Last updated on 20 Apr 2021
Coroners' post-mortem examination FAQs
No. Coroners’ post-mortem examinations and the storage of tissue removed during post-mortem examinations do not require consent from the family of the deceased (see section 11 of the HT Act).
They could be. A properly interested person, as defined in the Coroners Rules, is a relative of the deceased whom the coroner notifies that tissue has been retained and to whom the options for dealing with the tissue on expiry of the retention period must be communicated.
When the coroner’s authority ends, consent under the HT Act is required for storage or use of tissue for a schedule purpose. The person giving this consent must be the person in the highest position in the hierarchy of ‘qualifying relationships’ as defined in the HT Act. This may be a different person from the person with whom the coroner has been in contact.
The permission of the coroner must be sought before any removal of tissue for transplantation takes place. The decision lies with the coroner whether the removal of the tissue would affect the results of a post-mortem examination.
The period of retention is authorised by the coroner. Tissue removed during a coroner’s post-mortem examination may also be seized by the police in the case of a suspicious death. Families must decide whether to proceed with the funeral or request to have the body stored until all tissue is repatriated. This may not always be possible.
Once the coroner’s authority has ended, it is not lawful to store or use tissue for a scheduled purpose without consent from a person in a qualifying relationship with the deceased. The Coroners Rules require coroners to inform a properly interested person (a role defined under the Coroners Rules) of the options available. These are:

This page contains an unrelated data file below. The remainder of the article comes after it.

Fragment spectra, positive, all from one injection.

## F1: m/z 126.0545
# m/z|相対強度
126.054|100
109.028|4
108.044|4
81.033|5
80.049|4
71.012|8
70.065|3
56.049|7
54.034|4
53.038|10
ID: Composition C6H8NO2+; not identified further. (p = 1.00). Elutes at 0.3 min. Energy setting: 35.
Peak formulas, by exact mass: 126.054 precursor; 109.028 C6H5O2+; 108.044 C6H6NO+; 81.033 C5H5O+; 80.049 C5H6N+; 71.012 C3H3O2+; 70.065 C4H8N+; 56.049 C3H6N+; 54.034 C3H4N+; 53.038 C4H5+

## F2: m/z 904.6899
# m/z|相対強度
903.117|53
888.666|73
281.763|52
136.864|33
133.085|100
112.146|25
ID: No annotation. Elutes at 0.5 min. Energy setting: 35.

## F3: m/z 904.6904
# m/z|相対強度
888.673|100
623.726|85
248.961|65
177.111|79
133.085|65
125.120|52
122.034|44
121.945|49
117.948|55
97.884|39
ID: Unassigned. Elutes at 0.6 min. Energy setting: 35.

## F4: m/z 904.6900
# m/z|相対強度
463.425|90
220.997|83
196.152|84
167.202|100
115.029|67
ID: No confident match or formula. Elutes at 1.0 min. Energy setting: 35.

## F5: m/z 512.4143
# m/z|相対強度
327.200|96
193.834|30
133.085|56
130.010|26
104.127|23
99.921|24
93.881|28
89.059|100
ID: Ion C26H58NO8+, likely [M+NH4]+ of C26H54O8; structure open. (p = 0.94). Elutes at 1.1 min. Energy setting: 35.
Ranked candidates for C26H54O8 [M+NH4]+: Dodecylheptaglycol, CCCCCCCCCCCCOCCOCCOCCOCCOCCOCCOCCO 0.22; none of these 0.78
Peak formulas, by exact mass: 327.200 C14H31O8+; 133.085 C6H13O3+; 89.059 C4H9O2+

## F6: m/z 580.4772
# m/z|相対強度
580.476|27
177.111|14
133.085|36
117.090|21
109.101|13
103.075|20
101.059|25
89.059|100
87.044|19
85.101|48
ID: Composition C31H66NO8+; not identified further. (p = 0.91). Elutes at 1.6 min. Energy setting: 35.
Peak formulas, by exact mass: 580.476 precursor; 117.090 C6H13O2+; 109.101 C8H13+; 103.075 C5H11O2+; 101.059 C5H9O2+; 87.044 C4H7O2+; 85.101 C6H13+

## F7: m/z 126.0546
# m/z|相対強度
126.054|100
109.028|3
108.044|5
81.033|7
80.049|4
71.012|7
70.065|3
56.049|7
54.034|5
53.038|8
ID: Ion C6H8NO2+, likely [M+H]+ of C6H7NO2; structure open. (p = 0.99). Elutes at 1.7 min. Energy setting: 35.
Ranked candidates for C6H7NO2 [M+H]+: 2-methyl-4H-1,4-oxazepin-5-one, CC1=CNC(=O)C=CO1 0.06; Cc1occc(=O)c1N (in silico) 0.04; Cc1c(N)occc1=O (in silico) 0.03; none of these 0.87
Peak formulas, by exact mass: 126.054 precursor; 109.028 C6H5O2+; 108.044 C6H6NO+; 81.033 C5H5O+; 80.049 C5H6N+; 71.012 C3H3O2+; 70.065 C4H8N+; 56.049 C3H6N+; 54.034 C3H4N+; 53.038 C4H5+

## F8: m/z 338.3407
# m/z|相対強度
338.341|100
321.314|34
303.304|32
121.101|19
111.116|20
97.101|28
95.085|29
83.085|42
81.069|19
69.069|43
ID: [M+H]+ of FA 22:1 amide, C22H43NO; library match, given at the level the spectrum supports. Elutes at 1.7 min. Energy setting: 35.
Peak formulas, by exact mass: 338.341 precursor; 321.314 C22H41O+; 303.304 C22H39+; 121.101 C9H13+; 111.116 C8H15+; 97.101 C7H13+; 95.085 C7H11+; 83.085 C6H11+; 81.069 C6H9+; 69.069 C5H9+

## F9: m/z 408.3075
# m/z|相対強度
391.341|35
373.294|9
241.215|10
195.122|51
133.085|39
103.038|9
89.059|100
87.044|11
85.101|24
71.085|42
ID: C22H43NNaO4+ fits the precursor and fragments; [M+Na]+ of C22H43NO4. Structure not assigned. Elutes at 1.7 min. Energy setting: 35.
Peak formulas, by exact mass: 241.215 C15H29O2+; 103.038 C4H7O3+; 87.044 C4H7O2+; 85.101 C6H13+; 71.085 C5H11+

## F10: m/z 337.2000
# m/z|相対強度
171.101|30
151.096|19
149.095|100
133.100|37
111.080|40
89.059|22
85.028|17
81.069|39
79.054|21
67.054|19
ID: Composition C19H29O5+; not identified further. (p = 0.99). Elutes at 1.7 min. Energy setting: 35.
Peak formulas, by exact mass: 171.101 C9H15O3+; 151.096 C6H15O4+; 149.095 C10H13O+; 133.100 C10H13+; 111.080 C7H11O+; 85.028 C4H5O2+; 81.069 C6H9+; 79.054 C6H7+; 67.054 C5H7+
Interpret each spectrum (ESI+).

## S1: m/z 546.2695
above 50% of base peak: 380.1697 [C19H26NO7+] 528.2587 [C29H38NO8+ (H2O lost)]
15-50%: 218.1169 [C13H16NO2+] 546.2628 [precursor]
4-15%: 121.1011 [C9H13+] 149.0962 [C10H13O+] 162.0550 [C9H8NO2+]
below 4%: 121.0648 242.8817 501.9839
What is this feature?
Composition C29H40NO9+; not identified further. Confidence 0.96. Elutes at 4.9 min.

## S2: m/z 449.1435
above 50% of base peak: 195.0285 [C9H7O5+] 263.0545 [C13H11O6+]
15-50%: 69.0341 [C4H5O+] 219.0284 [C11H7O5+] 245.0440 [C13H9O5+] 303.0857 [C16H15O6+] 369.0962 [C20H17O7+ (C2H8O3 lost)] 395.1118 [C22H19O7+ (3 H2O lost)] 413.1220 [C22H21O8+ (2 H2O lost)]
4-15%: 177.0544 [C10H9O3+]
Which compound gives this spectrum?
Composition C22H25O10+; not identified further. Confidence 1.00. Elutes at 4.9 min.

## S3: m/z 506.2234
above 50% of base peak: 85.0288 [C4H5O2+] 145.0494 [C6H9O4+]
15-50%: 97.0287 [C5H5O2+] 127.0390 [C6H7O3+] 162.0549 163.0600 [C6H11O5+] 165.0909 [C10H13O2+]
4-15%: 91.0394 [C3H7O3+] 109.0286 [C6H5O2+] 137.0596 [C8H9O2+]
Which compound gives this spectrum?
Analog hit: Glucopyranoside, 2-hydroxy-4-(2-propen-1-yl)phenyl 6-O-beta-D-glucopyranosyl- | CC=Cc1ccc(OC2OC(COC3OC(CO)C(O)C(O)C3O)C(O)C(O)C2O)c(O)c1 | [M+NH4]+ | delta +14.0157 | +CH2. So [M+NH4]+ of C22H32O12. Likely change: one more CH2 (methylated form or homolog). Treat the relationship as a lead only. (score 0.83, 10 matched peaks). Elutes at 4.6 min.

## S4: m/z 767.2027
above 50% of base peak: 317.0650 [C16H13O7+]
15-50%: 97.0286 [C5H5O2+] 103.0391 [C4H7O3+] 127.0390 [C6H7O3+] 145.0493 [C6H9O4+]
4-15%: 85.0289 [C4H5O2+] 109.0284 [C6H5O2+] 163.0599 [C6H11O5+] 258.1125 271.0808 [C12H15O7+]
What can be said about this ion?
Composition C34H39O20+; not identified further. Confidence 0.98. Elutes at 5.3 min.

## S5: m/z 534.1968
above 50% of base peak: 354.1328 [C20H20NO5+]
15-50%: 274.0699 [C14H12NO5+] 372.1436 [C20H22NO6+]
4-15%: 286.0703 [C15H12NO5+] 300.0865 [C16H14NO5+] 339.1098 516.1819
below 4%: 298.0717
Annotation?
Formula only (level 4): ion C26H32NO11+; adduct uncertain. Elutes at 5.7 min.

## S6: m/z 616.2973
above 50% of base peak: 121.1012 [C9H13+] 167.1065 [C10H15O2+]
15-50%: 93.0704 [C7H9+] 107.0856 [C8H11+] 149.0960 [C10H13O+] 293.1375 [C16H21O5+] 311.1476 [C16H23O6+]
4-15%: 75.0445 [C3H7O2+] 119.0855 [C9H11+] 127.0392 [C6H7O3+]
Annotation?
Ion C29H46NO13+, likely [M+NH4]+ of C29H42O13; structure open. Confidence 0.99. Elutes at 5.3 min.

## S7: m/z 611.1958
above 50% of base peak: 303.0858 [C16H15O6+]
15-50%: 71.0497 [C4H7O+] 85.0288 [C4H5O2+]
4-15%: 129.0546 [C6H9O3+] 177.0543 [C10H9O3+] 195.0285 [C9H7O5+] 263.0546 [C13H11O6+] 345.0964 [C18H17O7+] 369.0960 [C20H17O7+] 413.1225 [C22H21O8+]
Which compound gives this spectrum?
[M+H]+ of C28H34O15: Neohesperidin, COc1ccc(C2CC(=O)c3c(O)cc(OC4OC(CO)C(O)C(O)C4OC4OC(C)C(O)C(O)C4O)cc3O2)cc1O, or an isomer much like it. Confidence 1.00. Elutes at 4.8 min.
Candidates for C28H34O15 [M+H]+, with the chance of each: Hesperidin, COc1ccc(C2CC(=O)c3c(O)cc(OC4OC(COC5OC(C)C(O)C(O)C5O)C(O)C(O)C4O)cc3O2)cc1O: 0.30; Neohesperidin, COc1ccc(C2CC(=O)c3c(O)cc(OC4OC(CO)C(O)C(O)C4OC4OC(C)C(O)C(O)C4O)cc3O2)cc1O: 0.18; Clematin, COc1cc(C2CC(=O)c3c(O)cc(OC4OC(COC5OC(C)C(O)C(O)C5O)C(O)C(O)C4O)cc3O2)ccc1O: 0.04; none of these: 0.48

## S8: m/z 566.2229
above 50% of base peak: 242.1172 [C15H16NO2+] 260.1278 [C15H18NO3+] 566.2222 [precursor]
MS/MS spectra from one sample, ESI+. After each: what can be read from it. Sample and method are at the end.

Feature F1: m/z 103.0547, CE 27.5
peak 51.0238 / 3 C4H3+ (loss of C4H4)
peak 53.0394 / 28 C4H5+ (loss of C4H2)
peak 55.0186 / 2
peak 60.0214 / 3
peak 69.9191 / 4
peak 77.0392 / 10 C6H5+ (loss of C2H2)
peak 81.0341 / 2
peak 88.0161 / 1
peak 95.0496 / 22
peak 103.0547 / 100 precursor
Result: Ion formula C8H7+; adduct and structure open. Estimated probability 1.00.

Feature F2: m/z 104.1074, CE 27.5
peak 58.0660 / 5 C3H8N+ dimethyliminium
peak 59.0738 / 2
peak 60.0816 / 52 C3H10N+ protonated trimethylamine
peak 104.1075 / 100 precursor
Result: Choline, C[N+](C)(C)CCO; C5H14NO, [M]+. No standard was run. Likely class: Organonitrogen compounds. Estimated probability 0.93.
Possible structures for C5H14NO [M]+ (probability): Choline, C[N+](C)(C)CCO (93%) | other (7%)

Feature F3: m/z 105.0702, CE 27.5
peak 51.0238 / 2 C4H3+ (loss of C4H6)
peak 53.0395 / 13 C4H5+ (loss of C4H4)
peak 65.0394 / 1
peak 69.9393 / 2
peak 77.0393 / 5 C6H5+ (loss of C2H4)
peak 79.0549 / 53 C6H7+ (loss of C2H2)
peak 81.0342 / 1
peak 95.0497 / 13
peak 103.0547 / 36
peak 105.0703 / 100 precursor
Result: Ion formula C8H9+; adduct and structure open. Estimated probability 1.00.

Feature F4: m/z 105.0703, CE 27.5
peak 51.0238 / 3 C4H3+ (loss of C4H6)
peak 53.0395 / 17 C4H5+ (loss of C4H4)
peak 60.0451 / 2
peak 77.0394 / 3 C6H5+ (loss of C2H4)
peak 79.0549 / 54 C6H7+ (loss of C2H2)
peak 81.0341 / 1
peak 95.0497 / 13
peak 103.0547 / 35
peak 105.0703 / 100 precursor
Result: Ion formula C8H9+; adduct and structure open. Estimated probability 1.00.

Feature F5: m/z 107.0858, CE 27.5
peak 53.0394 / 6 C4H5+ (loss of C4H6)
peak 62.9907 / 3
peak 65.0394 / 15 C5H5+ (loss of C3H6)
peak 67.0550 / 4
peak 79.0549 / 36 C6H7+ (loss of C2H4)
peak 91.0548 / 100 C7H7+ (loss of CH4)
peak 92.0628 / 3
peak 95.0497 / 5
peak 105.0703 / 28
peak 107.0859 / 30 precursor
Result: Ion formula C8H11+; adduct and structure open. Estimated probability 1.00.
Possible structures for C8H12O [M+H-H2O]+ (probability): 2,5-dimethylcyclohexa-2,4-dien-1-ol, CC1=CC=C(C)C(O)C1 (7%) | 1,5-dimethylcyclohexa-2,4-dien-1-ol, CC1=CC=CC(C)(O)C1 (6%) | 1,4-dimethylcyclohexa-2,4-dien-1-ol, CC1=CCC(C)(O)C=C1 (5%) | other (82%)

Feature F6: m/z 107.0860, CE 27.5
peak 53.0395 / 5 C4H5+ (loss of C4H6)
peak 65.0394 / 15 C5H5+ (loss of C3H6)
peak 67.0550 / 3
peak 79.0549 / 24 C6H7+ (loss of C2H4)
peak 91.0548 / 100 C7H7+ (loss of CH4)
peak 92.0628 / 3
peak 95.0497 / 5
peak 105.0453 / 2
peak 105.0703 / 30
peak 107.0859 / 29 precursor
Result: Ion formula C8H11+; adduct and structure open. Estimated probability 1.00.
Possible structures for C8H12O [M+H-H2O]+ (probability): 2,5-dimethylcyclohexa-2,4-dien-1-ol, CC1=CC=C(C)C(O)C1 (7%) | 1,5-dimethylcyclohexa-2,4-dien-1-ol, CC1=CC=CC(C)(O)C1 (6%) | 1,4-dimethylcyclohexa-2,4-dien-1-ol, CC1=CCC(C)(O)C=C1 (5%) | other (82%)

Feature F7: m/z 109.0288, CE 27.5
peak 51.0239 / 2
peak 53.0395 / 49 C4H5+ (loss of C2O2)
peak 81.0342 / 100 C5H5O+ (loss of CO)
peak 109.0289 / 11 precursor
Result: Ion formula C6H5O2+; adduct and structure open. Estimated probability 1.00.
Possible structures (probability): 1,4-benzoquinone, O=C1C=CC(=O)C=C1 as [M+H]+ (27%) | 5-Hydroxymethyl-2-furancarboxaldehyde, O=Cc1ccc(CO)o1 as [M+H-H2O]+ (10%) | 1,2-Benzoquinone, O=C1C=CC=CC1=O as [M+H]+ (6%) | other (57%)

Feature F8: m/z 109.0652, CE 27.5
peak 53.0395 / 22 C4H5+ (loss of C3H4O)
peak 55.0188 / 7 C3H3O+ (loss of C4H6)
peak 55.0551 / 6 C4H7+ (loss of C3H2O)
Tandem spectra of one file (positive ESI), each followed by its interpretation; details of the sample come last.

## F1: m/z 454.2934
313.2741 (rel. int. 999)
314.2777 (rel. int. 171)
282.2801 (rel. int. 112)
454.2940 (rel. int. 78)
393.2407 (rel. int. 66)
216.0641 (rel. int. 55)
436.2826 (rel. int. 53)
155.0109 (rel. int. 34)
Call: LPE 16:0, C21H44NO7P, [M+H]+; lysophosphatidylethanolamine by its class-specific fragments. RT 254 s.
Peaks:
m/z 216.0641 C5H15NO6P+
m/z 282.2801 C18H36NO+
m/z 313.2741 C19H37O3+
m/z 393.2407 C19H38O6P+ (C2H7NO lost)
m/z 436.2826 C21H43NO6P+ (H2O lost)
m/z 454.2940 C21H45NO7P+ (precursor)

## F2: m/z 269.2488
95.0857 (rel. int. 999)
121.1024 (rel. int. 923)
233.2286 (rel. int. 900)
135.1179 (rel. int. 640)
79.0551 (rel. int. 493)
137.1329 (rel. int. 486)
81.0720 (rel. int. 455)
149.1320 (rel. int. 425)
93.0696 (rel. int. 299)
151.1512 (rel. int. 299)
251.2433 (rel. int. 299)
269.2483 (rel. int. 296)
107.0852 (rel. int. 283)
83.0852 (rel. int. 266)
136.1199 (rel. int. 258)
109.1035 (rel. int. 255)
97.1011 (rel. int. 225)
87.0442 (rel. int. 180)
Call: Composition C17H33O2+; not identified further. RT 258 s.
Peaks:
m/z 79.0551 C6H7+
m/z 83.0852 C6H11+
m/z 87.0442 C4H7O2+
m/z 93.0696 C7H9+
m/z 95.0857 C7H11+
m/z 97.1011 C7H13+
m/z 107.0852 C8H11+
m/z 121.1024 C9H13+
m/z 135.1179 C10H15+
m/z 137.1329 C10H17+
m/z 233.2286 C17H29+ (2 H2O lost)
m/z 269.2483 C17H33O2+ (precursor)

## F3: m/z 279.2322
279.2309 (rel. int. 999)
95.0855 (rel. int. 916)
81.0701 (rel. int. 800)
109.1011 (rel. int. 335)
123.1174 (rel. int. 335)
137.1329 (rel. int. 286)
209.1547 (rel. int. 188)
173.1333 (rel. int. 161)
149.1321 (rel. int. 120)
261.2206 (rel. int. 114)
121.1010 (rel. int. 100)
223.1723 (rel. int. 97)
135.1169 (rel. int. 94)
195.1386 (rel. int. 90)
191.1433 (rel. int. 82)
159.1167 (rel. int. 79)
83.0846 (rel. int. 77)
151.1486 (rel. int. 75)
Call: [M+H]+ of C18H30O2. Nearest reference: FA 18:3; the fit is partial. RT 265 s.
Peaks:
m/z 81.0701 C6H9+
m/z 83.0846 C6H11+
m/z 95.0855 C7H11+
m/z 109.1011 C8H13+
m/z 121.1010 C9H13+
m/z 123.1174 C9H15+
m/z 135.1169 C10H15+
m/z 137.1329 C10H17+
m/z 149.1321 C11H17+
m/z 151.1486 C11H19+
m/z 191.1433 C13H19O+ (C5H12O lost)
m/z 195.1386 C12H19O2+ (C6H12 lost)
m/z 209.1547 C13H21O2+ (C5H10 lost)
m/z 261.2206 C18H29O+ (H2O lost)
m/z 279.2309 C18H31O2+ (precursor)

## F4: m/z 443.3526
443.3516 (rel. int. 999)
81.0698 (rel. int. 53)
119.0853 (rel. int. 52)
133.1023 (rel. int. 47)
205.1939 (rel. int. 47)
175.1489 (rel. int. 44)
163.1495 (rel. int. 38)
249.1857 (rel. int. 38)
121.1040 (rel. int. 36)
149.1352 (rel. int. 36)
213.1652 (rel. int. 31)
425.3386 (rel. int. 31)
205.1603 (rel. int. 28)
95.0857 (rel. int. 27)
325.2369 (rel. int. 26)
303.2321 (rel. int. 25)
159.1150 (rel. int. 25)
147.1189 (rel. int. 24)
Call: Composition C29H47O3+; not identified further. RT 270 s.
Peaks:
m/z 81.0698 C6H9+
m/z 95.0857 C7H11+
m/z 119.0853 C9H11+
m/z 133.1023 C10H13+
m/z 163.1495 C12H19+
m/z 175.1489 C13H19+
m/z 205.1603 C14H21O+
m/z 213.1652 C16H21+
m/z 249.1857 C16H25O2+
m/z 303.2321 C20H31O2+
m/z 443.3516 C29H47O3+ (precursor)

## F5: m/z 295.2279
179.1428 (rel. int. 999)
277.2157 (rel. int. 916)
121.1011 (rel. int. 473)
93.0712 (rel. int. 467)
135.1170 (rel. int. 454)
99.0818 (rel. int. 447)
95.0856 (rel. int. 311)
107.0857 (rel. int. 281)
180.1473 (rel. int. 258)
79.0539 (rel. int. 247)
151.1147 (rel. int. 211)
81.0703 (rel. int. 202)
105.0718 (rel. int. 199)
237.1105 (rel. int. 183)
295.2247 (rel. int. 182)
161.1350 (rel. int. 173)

- for the tissue to be returned for burial or cremation;
- for the tissue to be disposed of in a lawful manner; or
- for the tissue to be retained for use for research or other purposes, with appropriate consent.
It is expected that any wishes will be honoured. However, should consent be given for tissue to be stored and used for a scheduled purpose under the HT Act, such as research, but the tissue is deemed unsuitable for this purpose, it should be disposed of. This should be explained in full at the time consent is taken.
Occasionally, a properly interested person or person in a qualifying relationship cannot be located, or is too distressed to discuss the options outlined above. Unless consent is given, tissue should be disposed of in a lawful manner within three months of the expiry of the coroner’s authority (see the HTA code of practice on Disposal, paragraph 54).
Where consent has been given for tissue to be used for a scheduled purpose but the tissue is determined to be unsuitable for the purpose, it should be disposed of. Consent is not required to dispose of tissue and disposal of tissue does not have to take place on HTA licensed premises.
Tissue, including that contained in wax blocks, can be disposed of by cremation or incineration. There may be difficulty in cremating slides because practice varies among crematoriums. For more information see the Cremation (England and Wales) Regulations 2008.
The HTA Code of Practice B (Post-mortem Examination) advises that:
"Dignified treatment and separate disposal are the minimum considerations when disposing of post-mortem tissue. This means disposal should be carried out separately from clinical waste, but not that each tissue sample needs to be disposed of individually."